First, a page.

The best way to prevent bladder cancer is to live a healthy life style and eat a diet rich in lean meats and a variety of fruits and vegetables. Diet plays a big role in the body’s ability to ward off disease and fight illnesses. If you are a smoker, stop smoking. There are programs available to help people stop smoking and improve their health. If you work in a place where you come in contact with chemicals know to be carcinogens, follow all safety precautions and limit exposure as much as possible. Have your water tested for arsenic. If you find arsenic in your water supply, you can drink bottled water or invest in water filtration system for your home. Drink plenty of liquids, especially water and do not hold urine for long periods of time. Drinking adequate amounts water helps the body flush toxins and chemicals from the body.
Early detection is the best chance of a cure for bladder cancer. Over 90 percent of bladder cancers caught early are curable. Know the symptoms of bladder cancer and if you feel you are suffering with the symptoms, contact your doctor right away. Following a healthy diet and avoiding risk factors are also a good way to reduce your risks. While there may be some genetic aspects to development of bladder cancer, it is not likely that it is inherited. Further research is needed to determine exactly how genes affect the development of cancer cells.
Cornell University: Bladder Cancer Causes
Genetics Home Reference: Bladder Cancer
The bladder is the small organ situated in the middle of the lower abdomen. Its purpose is to hold and release urine. Bladder cancer begins when cancer cells develop in the bladder. The majority of bladder cancers begin in the lining of the organ. Symptoms include blood in the urine, painful or frequent urination and pain in the lower abdomen. It is not know what causes bladder cancer. However, there are certain risk factors that make one more susceptible to bladder cancer. If you have one or more of the risk factors and have symptoms of bladder cancer, you should contact your doctor right away.
How Bladder Cancer Develops
Bladder cancer develops when the cells of the organ began to grow too rapidly. They no longer grow in an orderly fashion, but create mutated cells. These mutated cells grow out of control and do not die, resulting in a tumor. The three bladder cancer types include:
- Transitional cell carcinoma- This type of cancer begins in the cells in the lining of the bladder, and is the most common type in the United States. Transitional cells are the ones that expand for a full bladder and contract when the organ is emptied. Transitional cells also line the urethra and ureter, so tumors can form in those areas as well.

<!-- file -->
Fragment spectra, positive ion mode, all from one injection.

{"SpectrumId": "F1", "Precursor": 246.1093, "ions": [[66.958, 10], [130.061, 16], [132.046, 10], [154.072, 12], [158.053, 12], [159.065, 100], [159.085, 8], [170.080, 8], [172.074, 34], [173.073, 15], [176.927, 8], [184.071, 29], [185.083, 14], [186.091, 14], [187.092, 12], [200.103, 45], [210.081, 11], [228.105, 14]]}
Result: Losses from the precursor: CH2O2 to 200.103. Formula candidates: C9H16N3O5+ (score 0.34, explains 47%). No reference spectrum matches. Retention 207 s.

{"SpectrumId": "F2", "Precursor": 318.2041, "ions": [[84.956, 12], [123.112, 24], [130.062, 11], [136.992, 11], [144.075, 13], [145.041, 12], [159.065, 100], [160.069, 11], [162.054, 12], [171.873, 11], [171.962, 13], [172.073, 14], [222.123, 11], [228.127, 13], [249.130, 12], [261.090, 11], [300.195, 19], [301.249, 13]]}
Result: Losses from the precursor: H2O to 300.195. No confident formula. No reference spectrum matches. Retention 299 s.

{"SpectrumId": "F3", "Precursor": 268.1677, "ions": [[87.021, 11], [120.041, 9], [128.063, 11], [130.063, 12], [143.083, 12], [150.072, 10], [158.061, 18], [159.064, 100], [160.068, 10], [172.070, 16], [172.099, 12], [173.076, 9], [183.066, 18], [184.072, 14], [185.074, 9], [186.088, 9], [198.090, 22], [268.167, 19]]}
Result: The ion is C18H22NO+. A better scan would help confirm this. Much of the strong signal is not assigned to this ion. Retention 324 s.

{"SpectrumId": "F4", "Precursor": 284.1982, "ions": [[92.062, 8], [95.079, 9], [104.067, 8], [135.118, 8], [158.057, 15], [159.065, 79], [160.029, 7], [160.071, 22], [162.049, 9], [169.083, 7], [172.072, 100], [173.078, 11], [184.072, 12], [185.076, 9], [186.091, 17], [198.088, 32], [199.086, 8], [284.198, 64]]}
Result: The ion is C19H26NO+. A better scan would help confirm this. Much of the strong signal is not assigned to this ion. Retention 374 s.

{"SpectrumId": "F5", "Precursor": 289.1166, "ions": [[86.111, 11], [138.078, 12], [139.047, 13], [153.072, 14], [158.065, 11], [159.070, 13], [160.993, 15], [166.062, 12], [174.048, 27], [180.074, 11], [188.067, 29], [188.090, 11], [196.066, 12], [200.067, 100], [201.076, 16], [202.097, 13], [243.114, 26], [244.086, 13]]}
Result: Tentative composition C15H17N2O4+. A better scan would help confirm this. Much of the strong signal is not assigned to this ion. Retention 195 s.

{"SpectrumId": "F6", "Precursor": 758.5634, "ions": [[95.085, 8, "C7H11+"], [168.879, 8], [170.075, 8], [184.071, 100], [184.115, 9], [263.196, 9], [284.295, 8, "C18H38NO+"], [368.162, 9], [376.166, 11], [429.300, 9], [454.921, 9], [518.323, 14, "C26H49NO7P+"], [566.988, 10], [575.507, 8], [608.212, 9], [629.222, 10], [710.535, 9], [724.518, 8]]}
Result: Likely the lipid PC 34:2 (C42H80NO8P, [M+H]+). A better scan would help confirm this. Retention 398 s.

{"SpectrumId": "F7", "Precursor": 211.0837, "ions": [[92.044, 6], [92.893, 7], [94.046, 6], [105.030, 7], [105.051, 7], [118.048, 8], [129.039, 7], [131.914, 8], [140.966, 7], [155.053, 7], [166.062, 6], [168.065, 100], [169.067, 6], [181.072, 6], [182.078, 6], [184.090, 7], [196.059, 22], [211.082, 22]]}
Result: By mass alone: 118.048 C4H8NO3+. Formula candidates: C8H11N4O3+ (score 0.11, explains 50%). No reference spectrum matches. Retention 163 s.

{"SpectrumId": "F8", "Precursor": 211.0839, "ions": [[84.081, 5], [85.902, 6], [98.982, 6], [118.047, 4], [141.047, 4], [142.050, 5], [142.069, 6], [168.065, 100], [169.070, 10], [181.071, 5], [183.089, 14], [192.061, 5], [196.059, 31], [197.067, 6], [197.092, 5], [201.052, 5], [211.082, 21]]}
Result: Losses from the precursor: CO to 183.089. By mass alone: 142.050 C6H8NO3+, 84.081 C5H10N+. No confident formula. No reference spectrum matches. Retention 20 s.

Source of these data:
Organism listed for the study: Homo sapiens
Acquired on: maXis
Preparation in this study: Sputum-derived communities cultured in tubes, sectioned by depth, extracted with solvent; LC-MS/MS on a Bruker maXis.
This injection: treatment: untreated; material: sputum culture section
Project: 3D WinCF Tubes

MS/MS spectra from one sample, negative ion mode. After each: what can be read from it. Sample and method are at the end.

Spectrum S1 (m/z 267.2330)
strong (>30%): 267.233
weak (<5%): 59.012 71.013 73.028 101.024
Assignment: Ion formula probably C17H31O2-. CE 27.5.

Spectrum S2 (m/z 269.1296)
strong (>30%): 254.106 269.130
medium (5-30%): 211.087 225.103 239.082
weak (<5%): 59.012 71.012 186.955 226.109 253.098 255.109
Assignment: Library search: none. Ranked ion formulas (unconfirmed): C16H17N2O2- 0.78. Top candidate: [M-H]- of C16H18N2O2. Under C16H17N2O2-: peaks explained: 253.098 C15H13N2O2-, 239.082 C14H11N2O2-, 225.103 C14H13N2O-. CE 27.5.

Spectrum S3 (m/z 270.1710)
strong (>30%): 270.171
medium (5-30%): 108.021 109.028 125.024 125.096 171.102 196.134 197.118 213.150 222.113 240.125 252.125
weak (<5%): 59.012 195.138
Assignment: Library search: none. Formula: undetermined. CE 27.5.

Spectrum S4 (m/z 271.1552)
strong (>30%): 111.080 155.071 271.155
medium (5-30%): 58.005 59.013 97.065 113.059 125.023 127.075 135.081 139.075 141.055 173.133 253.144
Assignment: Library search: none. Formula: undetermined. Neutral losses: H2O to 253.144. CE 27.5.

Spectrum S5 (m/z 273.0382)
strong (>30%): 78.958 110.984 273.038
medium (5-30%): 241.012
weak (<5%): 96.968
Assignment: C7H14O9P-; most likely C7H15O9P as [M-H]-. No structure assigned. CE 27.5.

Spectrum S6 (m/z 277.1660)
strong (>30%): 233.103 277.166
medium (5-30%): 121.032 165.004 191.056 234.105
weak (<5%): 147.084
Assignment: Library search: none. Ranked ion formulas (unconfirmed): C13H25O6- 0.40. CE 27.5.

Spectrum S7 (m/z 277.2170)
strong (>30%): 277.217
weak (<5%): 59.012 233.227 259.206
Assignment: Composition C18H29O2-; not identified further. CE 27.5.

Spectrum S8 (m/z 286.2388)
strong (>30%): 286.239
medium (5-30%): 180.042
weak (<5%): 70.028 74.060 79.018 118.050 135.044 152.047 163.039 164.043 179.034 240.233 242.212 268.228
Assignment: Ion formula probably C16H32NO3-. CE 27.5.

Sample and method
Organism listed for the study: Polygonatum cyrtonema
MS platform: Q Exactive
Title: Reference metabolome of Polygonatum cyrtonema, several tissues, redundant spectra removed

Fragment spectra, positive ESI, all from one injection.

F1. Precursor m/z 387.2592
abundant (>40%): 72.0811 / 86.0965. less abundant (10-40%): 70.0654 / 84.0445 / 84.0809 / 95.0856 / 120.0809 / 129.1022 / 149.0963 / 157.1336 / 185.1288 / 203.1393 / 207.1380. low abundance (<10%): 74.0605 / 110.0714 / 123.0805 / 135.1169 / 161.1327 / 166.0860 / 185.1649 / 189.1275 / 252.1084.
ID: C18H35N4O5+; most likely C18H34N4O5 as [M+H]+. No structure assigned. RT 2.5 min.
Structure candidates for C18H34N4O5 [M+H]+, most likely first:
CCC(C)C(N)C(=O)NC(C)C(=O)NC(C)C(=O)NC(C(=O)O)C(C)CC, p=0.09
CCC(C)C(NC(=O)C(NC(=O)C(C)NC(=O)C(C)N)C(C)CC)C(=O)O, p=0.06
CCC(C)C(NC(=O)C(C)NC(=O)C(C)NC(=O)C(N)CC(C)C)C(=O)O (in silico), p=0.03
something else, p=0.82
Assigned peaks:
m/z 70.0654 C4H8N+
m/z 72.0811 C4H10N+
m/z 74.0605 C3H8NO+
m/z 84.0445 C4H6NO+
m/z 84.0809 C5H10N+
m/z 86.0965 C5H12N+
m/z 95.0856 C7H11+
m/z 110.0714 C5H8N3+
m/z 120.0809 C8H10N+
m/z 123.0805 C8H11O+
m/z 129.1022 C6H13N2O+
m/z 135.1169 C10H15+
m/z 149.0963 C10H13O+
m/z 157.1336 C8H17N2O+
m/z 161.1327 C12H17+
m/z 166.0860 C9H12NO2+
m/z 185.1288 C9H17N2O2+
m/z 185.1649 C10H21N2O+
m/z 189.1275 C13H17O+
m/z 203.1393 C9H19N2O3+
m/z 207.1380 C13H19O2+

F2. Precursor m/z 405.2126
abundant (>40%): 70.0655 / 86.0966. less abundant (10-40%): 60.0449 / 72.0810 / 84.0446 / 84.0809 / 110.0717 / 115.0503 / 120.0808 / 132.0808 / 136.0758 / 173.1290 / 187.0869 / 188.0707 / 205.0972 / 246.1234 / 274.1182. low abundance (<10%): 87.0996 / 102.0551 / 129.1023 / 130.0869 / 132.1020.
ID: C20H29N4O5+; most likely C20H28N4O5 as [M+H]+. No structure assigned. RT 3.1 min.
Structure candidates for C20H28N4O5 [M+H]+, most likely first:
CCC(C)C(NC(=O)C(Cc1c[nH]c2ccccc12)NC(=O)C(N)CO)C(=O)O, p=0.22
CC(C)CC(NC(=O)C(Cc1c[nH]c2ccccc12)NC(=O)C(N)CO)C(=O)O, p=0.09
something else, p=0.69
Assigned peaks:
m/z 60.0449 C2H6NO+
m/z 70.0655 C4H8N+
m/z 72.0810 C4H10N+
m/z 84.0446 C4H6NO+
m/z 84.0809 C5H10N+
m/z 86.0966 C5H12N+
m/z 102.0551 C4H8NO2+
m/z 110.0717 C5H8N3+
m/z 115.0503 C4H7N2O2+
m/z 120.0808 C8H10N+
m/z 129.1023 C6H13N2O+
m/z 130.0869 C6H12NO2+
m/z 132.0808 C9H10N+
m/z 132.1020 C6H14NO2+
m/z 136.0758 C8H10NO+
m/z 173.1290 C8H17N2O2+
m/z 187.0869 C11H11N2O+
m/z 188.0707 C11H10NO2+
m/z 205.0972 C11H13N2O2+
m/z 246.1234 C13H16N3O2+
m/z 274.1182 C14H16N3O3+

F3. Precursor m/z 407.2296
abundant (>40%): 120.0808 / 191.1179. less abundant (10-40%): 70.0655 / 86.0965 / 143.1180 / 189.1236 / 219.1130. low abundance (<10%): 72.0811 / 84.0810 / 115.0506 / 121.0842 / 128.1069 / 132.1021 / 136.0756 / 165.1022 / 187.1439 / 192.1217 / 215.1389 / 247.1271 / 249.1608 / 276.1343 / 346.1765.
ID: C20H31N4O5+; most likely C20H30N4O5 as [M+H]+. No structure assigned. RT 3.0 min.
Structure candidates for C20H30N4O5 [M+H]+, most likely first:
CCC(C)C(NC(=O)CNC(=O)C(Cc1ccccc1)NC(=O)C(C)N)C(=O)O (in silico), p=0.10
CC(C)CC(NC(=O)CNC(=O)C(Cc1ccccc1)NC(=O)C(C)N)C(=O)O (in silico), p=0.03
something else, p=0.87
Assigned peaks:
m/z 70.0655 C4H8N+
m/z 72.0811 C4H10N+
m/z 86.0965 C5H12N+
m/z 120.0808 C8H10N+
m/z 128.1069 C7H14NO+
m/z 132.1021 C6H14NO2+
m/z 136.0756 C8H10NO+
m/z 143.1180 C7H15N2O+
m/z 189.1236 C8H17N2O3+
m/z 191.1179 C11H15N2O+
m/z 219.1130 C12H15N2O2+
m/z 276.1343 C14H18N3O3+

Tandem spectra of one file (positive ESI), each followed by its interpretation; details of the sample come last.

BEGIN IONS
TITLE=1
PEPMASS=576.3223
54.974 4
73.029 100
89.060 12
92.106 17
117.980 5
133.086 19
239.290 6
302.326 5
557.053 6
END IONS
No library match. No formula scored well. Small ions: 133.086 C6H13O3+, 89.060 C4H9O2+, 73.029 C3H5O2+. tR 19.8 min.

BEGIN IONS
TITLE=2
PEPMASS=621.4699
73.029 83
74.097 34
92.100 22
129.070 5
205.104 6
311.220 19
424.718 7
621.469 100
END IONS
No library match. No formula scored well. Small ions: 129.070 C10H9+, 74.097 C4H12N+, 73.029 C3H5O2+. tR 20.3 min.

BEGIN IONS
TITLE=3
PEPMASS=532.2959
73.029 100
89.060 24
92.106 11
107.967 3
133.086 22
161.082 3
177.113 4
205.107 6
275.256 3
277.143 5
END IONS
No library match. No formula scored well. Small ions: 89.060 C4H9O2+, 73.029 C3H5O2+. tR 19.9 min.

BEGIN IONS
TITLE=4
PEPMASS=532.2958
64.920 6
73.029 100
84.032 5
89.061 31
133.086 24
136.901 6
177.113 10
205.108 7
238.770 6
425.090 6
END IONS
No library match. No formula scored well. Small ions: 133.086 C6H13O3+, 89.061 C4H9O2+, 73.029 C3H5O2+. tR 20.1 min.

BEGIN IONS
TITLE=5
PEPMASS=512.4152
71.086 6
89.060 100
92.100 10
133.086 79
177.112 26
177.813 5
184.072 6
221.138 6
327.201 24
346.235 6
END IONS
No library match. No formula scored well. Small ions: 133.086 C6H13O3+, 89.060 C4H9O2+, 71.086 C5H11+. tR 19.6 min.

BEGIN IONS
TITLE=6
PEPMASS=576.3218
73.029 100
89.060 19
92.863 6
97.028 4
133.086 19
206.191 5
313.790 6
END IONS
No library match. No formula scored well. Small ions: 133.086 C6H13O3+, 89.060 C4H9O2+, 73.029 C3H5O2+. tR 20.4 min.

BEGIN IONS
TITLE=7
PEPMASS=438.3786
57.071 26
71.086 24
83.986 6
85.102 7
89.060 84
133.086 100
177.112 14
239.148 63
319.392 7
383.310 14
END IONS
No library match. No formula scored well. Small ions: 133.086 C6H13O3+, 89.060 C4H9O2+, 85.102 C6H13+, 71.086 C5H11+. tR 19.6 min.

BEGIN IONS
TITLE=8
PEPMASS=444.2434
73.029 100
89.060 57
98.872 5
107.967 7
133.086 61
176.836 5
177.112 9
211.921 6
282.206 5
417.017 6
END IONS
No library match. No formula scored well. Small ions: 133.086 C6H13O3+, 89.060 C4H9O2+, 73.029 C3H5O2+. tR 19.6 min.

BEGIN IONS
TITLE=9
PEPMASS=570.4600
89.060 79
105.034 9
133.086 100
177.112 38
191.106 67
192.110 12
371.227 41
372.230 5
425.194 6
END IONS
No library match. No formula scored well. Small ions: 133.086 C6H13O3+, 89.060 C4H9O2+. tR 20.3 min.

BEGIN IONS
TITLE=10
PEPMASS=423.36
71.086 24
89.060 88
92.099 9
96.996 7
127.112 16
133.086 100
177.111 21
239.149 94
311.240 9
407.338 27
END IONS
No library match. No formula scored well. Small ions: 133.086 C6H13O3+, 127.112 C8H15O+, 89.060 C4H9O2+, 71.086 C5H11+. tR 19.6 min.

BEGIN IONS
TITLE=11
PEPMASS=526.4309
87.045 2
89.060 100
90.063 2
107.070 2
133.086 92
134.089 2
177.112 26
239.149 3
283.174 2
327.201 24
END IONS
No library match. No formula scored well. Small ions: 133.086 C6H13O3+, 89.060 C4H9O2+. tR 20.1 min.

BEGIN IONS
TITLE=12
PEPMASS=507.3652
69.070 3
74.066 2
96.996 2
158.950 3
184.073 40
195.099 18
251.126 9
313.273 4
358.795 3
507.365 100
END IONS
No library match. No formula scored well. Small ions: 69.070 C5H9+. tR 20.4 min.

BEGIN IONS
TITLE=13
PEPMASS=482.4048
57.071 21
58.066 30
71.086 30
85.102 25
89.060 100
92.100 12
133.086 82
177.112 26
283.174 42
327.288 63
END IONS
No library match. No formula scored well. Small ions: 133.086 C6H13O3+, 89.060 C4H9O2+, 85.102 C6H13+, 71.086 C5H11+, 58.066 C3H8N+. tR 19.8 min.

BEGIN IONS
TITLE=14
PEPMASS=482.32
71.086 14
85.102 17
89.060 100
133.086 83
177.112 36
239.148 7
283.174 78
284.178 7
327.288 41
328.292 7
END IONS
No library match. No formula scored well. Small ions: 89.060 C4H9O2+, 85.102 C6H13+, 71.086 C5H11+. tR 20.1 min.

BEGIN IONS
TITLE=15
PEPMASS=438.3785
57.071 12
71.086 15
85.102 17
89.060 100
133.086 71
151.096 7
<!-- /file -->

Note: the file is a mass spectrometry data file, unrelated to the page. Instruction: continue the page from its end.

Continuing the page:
- Squamous cell carcinoma- Squamous cells emerge as a result of irritation or infection in the bladder, and can later become cancerous. This type of cancer is rarely seen in the United States. It is most countries where certain parasitic infections are common.
- Adenocarcinoma- This type of cancer begins in the bladder’s mucus-secreting cells. It is also rare in the United States.
In medical terms a risk factor is something that raises a person’s chance of developing a certain disease and condition. There are several risk factors associated with bladder cancer.
- Age- Chances of developing bladder cancer go up as we age. It is very rarely seen in people younger than 40 and very common in people age 65 or older.
- Smoking- People who smoke have a high risk of developing bladder cancer.
- Bladder defects- People born with certain bladder defects are more likely to develop adenocarcinoma, which is a cancer in the mucus-secreting glands of the bladder.
- Ethnic background- Caucasians are more likely to develop bladder cancer than people of other races or ethnicities.
- Chronic bladder infections- Chronic means repeated or long-term type of infections. People who suffer with chronic bladder infections have an increased chance of developing squamous cell bladder cancer, which are the cancer cells that appear in your bladder in response to infection or irritation. This is most common in other countries where parasitic infections cause a chronic condition.
- Exposure to certain chemicals- Anyone exposed to arsenic or those that job requires they work with plastics, rubber, paints, dyes, textiles and leather have a higher risk of developing bladder cancer than those who do not.
- Cancer therapies-Women who have used radiation to treat cervical cancer run a higher risk of bladder cancer later in life. Some chemotherapy drugs such as ifosfamide (Ifex) and Cyclophosphamide (Cytoxan) and have also been shown to raise the risk.